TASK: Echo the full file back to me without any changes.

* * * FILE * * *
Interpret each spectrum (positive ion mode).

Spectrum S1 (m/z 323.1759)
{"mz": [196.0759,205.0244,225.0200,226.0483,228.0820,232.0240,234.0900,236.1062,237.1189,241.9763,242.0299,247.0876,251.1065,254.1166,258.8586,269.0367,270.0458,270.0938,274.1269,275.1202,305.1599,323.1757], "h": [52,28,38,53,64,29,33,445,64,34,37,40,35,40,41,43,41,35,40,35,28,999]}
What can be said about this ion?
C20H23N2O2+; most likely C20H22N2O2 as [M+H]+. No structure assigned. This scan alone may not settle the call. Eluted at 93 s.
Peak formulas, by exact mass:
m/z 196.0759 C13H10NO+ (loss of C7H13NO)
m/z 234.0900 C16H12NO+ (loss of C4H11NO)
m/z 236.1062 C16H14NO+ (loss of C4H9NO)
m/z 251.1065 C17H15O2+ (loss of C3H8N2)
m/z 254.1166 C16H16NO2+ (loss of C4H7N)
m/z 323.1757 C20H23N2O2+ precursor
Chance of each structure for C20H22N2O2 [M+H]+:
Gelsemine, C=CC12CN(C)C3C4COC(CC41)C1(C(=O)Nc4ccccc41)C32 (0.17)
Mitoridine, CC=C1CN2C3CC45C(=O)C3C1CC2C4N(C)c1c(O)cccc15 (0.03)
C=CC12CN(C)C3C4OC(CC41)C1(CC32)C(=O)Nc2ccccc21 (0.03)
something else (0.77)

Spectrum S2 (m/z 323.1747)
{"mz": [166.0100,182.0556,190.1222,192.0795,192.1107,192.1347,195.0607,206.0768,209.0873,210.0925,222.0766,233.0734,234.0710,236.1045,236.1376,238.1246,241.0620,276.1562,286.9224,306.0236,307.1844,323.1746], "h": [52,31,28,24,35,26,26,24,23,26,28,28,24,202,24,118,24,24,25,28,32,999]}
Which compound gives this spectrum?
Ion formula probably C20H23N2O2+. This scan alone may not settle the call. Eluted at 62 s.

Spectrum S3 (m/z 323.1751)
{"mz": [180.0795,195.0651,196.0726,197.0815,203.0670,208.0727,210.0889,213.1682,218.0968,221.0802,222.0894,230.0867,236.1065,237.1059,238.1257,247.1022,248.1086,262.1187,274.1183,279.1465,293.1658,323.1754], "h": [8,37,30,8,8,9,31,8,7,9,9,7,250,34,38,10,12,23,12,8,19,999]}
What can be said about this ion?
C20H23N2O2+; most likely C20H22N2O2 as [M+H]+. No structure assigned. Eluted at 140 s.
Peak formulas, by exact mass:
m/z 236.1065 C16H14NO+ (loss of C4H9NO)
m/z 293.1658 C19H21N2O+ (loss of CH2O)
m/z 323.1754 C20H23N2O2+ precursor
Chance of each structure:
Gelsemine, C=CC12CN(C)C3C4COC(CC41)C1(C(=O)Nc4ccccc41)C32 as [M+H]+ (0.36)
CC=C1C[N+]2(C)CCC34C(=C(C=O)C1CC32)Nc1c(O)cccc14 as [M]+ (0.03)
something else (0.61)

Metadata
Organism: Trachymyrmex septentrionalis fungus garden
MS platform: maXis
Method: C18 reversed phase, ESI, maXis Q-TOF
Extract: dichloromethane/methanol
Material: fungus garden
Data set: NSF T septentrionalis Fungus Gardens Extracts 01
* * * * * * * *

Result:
Interpret each spectrum (positive ion mode).

Spectrum S1 (m/z 323.1759)
{"mz": [196.0759,205.0244,225.0200,226.0483,228.0820,232.0240,234.0900,236.1062,237.1189,241.9763,242.0299,247.0876,251.1065,254.1166,258.8586,269.0367,270.0458,270.0938,274.1269,275.1202,305.1599,323.1757], "h": [52,28,38,53,64,29,33,445,64,34,37,40,35,40,41,43,41,35,40,35,28,999]}
What can be said about this ion?
C20H23N2O2+; most likely C20H22N2O2 as [M+H]+. No structure assigned. This scan alone may not settle the call. Eluted at 93 s.
Peak formulas, by exact mass:
m/z 196.0759 C13H10NO+ (loss of C7H13NO)
m/z 234.0900 C16H12NO+ (loss of C4H11NO)
m/z 236.1062 C16H14NO+ (loss of C4H9NO)
m/z 251.1065 C17H15O2+ (loss of C3H8N2)
m/z 254.1166 C16H16NO2+ (loss of C4H7N)
m/z 323.1757 C20H23N2O2+ precursor
Chance of each structure for C20H22N2O2 [M+H]+:
Gelsemine, C=CC12CN(C)C3C4COC(CC41)C1(C(=O)Nc4ccccc41)C32 (0.17)
Mitoridine, CC=C1CN2C3CC45C(=O)C3C1CC2C4N(C)c1c(O)cccc15 (0.03)
C=CC12CN(C)C3C4OC(CC41)C1(CC32)C(=O)Nc2ccccc21 (0.03)
something else (0.77)

Spectrum S2 (m/z 323.1747)
{"mz": [166.0100,182.0556,190.1222,192.0795,192.1107,192.1347,195.0607,206.0768,209.0873,210.0925,222.0766,233.0734,234.0710,236.1045,236.1376,238.1246,241.0620,276.1562,286.9224,306.0236,307.1844,323.1746], "h": [52,31,28,24,35,26,26,24,23,26,28,28,24,202,24,118,24,24,25,28,32,999]}
Which compound gives this spectrum?
Ion formula probably C20H23N2O2+. This scan alone may not settle the call. Eluted at 62 s.

Spectrum S3 (m/z 323.1751)
{"mz": [180.0795,195.0651,196.0726,197.0815,203.0670,208.0727,210.0889,213.1682,218.0968,221.0802,222.0894,230.0867,236.1065,237.1059,238.1257,247.1022,248.1086,262.1187,274.1183,279.1465,293.1658,323.1754], "h": [8,37,30,8,8,9,31,8,7,9,9,7,250,34,38,10,12,23,12,8,19,999]}
What can be said about this ion?
C20H23N2O2+; most likely C20H22N2O2 as [M+H]+. No structure assigned. Eluted at 140 s.
Peak formulas, by exact mass:
m/z 236.1065 C16H14NO+ (loss of C4H9NO)
m/z 293.1658 C19H21N2O+ (loss of CH2O)
m/z 323.1754 C20H23N2O2+ precursor
Chance of each structure:
Gelsemine, C=CC12CN(C)C3C4COC(CC41)C1(C(=O)Nc4ccccc41)C32 as [M+H]+ (0.36)
CC=C1C[N+]2(C)CCC34C(=C(C=O)C1CC32)Nc1c(O)cccc14 as [M]+ (0.03)
something else (0.61)

Metadata
Organism: Trachymyrmex septentrionalis fungus garden
MS platform: maXis
Method: C18 reversed phase, ESI, maXis Q-TOF
Extract: dichloromethane/methanol
Material: fungus garden
Data set: NSF T septentrionalis Fungus Gardens Extracts 01